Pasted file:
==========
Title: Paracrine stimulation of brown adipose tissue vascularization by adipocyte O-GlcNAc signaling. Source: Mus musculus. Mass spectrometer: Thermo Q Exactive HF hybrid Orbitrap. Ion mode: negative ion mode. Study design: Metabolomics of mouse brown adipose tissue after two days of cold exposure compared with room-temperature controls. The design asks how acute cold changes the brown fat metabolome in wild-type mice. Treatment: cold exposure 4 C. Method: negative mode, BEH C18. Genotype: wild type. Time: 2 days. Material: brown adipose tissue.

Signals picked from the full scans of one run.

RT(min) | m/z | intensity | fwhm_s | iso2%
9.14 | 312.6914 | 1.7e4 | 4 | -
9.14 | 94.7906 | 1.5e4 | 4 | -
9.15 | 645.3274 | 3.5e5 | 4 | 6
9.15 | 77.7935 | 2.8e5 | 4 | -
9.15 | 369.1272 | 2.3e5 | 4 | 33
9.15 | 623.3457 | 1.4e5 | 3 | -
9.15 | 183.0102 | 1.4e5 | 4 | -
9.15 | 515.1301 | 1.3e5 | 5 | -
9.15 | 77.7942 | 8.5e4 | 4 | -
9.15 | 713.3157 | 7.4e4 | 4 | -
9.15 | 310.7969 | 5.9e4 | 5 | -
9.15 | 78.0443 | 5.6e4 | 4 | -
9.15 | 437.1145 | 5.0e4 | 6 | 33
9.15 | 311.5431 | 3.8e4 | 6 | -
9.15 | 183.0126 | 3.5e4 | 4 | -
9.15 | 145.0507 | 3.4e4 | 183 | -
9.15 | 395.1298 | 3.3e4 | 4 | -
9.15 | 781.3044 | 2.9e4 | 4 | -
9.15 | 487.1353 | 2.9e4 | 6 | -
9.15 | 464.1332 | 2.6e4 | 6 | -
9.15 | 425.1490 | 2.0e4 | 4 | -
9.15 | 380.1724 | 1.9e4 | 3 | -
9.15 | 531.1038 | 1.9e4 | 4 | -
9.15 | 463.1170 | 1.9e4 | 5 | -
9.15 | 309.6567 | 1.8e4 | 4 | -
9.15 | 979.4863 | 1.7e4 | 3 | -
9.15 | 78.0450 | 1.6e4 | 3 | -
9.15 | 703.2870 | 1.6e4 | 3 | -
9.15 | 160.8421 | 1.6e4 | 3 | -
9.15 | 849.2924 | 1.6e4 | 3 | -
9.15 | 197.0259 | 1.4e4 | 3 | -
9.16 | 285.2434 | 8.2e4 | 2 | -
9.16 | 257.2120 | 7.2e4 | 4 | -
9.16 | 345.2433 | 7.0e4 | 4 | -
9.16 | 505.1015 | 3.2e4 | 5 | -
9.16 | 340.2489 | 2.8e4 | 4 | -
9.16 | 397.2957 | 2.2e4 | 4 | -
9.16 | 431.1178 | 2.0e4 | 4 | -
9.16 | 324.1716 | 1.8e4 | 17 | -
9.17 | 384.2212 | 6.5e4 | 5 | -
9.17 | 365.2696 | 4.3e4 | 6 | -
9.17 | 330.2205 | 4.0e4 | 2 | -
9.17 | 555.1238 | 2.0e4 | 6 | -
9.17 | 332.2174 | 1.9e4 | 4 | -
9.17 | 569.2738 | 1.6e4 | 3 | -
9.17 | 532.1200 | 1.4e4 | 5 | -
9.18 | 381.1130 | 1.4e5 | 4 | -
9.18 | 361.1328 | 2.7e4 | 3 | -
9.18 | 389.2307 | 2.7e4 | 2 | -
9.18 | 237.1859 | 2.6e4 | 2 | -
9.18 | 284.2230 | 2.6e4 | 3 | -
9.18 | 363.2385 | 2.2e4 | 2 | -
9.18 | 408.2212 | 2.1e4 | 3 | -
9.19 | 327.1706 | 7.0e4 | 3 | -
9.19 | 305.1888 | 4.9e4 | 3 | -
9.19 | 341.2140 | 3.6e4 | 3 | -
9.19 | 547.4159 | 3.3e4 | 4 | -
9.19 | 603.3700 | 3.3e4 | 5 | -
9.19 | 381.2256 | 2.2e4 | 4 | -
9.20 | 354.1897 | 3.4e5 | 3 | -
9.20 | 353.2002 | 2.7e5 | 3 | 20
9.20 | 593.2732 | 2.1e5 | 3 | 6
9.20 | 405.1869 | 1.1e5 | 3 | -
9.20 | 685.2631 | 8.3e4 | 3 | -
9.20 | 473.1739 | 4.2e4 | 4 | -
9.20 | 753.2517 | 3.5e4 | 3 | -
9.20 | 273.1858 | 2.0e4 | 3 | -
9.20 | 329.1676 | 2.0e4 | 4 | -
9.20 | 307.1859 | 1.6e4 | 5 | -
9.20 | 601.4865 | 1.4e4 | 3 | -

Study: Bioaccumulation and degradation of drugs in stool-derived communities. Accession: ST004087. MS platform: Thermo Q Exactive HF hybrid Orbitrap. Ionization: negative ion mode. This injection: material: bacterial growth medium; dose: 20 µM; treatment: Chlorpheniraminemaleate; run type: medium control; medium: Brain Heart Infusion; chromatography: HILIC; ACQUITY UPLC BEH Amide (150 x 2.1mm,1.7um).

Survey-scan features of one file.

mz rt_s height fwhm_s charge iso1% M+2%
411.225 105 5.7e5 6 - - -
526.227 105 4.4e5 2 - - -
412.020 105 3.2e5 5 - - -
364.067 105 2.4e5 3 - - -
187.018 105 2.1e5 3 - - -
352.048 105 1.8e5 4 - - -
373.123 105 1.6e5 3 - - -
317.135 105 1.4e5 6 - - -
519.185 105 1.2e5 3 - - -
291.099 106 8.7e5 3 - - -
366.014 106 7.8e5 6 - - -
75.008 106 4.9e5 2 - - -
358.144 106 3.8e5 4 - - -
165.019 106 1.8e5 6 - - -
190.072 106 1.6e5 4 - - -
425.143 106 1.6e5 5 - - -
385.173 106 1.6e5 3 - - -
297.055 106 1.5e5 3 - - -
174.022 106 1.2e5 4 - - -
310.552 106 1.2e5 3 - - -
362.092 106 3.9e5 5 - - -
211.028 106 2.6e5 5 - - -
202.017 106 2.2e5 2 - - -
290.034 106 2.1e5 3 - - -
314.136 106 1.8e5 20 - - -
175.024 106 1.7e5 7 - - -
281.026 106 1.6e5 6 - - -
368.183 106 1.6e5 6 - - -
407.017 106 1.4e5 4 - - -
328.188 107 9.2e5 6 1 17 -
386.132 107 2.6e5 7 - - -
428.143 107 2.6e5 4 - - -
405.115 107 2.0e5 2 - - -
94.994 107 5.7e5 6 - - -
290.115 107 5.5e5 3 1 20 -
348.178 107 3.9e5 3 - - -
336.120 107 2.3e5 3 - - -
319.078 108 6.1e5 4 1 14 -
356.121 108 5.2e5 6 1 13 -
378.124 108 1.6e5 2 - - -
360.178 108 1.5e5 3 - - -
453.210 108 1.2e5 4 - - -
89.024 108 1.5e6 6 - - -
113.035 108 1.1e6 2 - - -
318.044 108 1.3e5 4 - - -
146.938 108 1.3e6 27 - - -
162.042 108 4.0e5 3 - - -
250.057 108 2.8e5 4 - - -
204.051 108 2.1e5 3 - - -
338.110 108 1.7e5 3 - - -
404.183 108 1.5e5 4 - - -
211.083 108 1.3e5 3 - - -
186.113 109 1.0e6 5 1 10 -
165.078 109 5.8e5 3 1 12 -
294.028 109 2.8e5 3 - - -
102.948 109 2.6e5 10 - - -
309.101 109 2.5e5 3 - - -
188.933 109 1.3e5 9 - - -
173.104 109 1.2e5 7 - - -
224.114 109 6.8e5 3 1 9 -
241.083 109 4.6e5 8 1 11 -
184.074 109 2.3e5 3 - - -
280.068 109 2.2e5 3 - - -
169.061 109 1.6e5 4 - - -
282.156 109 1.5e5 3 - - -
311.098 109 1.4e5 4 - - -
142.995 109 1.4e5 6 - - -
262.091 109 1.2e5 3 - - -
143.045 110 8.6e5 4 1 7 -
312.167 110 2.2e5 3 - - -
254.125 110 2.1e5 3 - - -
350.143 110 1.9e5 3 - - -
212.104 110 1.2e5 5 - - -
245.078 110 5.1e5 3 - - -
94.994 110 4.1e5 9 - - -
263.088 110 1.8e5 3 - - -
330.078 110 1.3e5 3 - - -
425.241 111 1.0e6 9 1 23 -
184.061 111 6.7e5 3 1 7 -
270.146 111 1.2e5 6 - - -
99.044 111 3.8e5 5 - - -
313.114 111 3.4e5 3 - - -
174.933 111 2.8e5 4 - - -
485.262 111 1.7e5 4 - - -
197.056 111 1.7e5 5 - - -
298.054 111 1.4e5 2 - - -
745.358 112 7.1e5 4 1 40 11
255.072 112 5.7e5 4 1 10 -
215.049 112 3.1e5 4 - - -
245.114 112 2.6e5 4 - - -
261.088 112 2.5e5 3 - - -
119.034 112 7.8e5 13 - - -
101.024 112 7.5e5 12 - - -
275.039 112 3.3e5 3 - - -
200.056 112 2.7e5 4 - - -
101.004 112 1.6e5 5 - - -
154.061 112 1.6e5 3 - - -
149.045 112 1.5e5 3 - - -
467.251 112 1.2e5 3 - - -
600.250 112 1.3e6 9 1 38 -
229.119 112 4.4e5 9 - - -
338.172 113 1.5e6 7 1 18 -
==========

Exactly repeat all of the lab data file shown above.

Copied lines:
Title: Paracrine stimulation of brown adipose tissue vascularization by adipocyte O-GlcNAc signaling. Source: Mus musculus. Mass spectrometer: Thermo Q Exactive HF hybrid Orbitrap. Ion mode: negative ion mode. Study design: Metabolomics of mouse brown adipose tissue after two days of cold exposure compared with room-temperature controls. The design asks how acute cold changes the brown fat metabolome in wild-type mice. Treatment: cold exposure 4 C. Method: negative mode, BEH C18. Genotype: wild type. Time: 2 days. Material: brown adipose tissue.

Signals picked from the full scans of one run.

RT(min) | m/z | intensity | fwhm_s | iso2%
9.14 | 312.6914 | 1.7e4 | 4 | -
9.14 | 94.7906 | 1.5e4 | 4 | -
9.15 | 645.3274 | 3.5e5 | 4 | 6
9.15 | 77.7935 | 2.8e5 | 4 | -
9.15 | 369.1272 | 2.3e5 | 4 | 33
9.15 | 623.3457 | 1.4e5 | 3 | -
9.15 | 183.0102 | 1.4e5 | 4 | -
9.15 | 515.1301 | 1.3e5 | 5 | -
9.15 | 77.7942 | 8.5e4 | 4 | -
9.15 | 713.3157 | 7.4e4 | 4 | -
9.15 | 310.7969 | 5.9e4 | 5 | -
9.15 | 78.0443 | 5.6e4 | 4 | -
9.15 | 437.1145 | 5.0e4 | 6 | 33
9.15 | 311.5431 | 3.8e4 | 6 | -
9.15 | 183.0126 | 3.5e4 | 4 | -
9.15 | 145.0507 | 3.4e4 | 183 | -
9.15 | 395.1298 | 3.3e4 | 4 | -
9.15 | 781.3044 | 2.9e4 | 4 | -
9.15 | 487.1353 | 2.9e4 | 6 | -
9.15 | 464.1332 | 2.6e4 | 6 | -
9.15 | 425.1490 | 2.0e4 | 4 | -
9.15 | 380.1724 | 1.9e4 | 3 | -
9.15 | 531.1038 | 1.9e4 | 4 | -
9.15 | 463.1170 | 1.9e4 | 5 | -
9.15 | 309.6567 | 1.8e4 | 4 | -
9.15 | 979.4863 | 1.7e4 | 3 | -
9.15 | 78.0450 | 1.6e4 | 3 | -
9.15 | 703.2870 | 1.6e4 | 3 | -
9.15 | 160.8421 | 1.6e4 | 3 | -
9.15 | 849.2924 | 1.6e4 | 3 | -
9.15 | 197.0259 | 1.4e4 | 3 | -
9.16 | 285.2434 | 8.2e4 | 2 | -
9.16 | 257.2120 | 7.2e4 | 4 | -
9.16 | 345.2433 | 7.0e4 | 4 | -
9.16 | 505.1015 | 3.2e4 | 5 | -
9.16 | 340.2489 | 2.8e4 | 4 | -
9.16 | 397.2957 | 2.2e4 | 4 | -
9.16 | 431.1178 | 2.0e4 | 4 | -
9.16 | 324.1716 | 1.8e4 | 17 | -
9.17 | 384.2212 | 6.5e4 | 5 | -
9.17 | 365.2696 | 4.3e4 | 6 | -
9.17 | 330.2205 | 4.0e4 | 2 | -
9.17 | 555.1238 | 2.0e4 | 6 | -
9.17 | 332.2174 | 1.9e4 | 4 | -
9.17 | 569.2738 | 1.6e4 | 3 | -
9.17 | 532.1200 | 1.4e4 | 5 | -
9.18 | 381.1130 | 1.4e5 | 4 | -
9.18 | 361.1328 | 2.7e4 | 3 | -
9.18 | 389.2307 | 2.7e4 | 2 | -
9.18 | 237.1859 | 2.6e4 | 2 | -
9.18 | 284.2230 | 2.6e4 | 3 | -
9.18 | 363.2385 | 2.2e4 | 2 | -
9.18 | 408.2212 | 2.1e4 | 3 | -
9.19 | 327.1706 | 7.0e4 | 3 | -
9.19 | 305.1888 | 4.9e4 | 3 | -
9.19 | 341.2140 | 3.6e4 | 3 | -
9.19 | 547.4159 | 3.3e4 | 4 | -
9.19 | 603.3700 | 3.3e4 | 5 | -
9.19 | 381.2256 | 2.2e4 | 4 | -
9.20 | 354.1897 | 3.4e5 | 3 | -
9.20 | 353.2002 | 2.7e5 | 3 | 20
9.20 | 593.2732 | 2.1e5 | 3 | 6
9.20 | 405.1869 | 1.1e5 | 3 | -
9.20 | 685.2631 | 8.3e4 | 3 | -
9.20 | 473.1739 | 4.2e4 | 4 | -
9.20 | 753.2517 | 3.5e4 | 3 | -
9.20 | 273.1858 | 2.0e4 | 3 | -
9.20 | 329.1676 | 2.0e4 | 4 | -
9.20 | 307.1859 | 1.6e4 | 5 | -
9.20 | 601.4865 | 1.4e4 | 3 | -

Study: Bioaccumulation and degradation of drugs in stool-derived communities. Accession: ST004087. MS platform: Thermo Q Exactive HF hybrid Orbitrap. Ionization: negative ion mode. This injection: material: bacterial growth medium; dose: 20 µM; treatment: Chlorpheniraminemaleate; run type: medium control; medium: Brain Heart Infusion; chromatography: HILIC; ACQUITY UPLC BEH Amide (150 x 2.1mm,1.7um).

Survey-scan features of one file.

mz rt_s height fwhm_s charge iso1% M+2%
411.225 105 5.7e5 6 - - -
526.227 105 4.4e5 2 - - -
412.020 105 3.2e5 5 - - -
364.067 105 2.4e5 3 - - -
187.018 105 2.1e5 3 - - -
352.048 105 1.8e5 4 - - -
373.123 105 1.6e5 3 - - -
317.135 105 1.4e5 6 - - -
519.185 105 1.2e5 3 - - -
291.099 106 8.7e5 3 - - -
366.014 106 7.8e5 6 - - -
75.008 106 4.9e5 2 - - -
358.144 106 3.8e5 4 - - -
165.019 106 1.8e5 6 - - -
190.072 106 1.6e5 4 - - -
425.143 106 1.6e5 5 - - -
385.173 106 1.6e5 3 - - -
297.055 106 1.5e5 3 - - -
174.022 106 1.2e5 4 - - -
310.552 106 1.2e5 3 - - -
362.092 106 3.9e5 5 - - -
211.028 106 2.6e5 5 - - -
202.017 106 2.2e5 2 - - -
290.034 106 2.1e5 3 - - -
314.136 106 1.8e5 20 - - -
175.024 106 1.7e5 7 - - -
281.026 106 1.6e5 6 - - -
368.183 106 1.6e5 6 - - -
407.017 106 1.4e5 4 - - -
328.188 107 9.2e5 6 1 17 -
386.132 107 2.6e5 7 - - -
428.143 107 2.6e5 4 - - -
405.115 107 2.0e5 2 - - -
94.994 107 5.7e5 6 - - -
290.115 107 5.5e5 3 1 20 -
348.178 107 3.9e5 3 - - -
336.120 107 2.3e5 3 - - -
319.078 108 6.1e5 4 1 14 -
356.121 108 5.2e5 6 1 13 -
378.124 108 1.6e5 2 - - -
360.178 108 1.5e5 3 - - -
453.210 108 1.2e5 4 - - -
89.024 108 1.5e6 6 - - -
113.035 108 1.1e6 2 - - -
318.044 108 1.3e5 4 - - -
146.938 108 1.3e6 27 - - -
162.042 108 4.0e5 3 - - -
250.057 108 2.8e5 4 - - -
204.051 108 2.1e5 3 - - -
338.110 108 1.7e5 3 - - -
404.183 108 1.5e5 4 - - -
211.083 108 1.3e5 3 - - -
186.113 109 1.0e6 5 1 10 -
165.078 109 5.8e5 3 1 12 -
294.028 109 2.8e5 3 - - -
102.948 109 2.6e5 10 - - -
309.101 109 2.5e5 3 - - -
188.933 109 1.3e5 9 - - -
173.104 109 1.2e5 7 - - -
224.114 109 6.8e5 3 1 9 -
241.083 109 4.6e5 8 1 11 -
184.074 109 2.3e5 3 - - -
280.068 109 2.2e5 3 - - -
169.061 109 1.6e5 4 - - -
282.156 109 1.5e5 3 - - -
311.098 109 1.4e5 4 - - -
142.995 109 1.4e5 6 - - -
262.091 109 1.2e5 3 - - -
143.045 110 8.6e5 4 1 7 -
312.167 110 2.2e5 3 - - -
254.125 110 2.1e5 3 - - -
350.143 110 1.9e5 3 - - -
212.104 110 1.2e5 5 - - -
245.078 110 5.1e5 3 - - -
94.994 110 4.1e5 9 - - -
263.088 110 1.8e5 3 - - -
330.078 110 1.3e5 3 - - -
425.241 111 1.0e6 9 1 23 -
184.061 111 6.7e5 3 1 7 -
270.146 111 1.2e5 6 - - -
99.044 111 3.8e5 5 - - -
313.114 111 3.4e5 3 - - -
174.933 111 2.8e5 4 - - -
485.262 111 1.7e5 4 - - -
197.056 111 1.7e5 5 - - -
298.054 111 1.4e5 2 - - -
745.358 112 7.1e5 4 1 40 11
255.072 112 5.7e5 4 1 10 -
215.049 112 3.1e5 4 - - -
245.114 112 2.6e5 4 - - -
261.088 112 2.5e5 3 - - -
119.034 112 7.8e5 13 - - -
101.024 112 7.5e5 12 - - -
275.039 112 3.3e5 3 - - -
200.056 112 2.7e5 4 - - -
101.004 112 1.6e5 5 - - -
154.061 112 1.6e5 3 - - -
149.045 112 1.5e5 3 - - -
467.251 112 1.2e5 3 - - -
600.250 112 1.3e6 9 1 38 -
229.119 112 4.4e5 9 - - -
338.172 113 1.5e6 7 1 18 -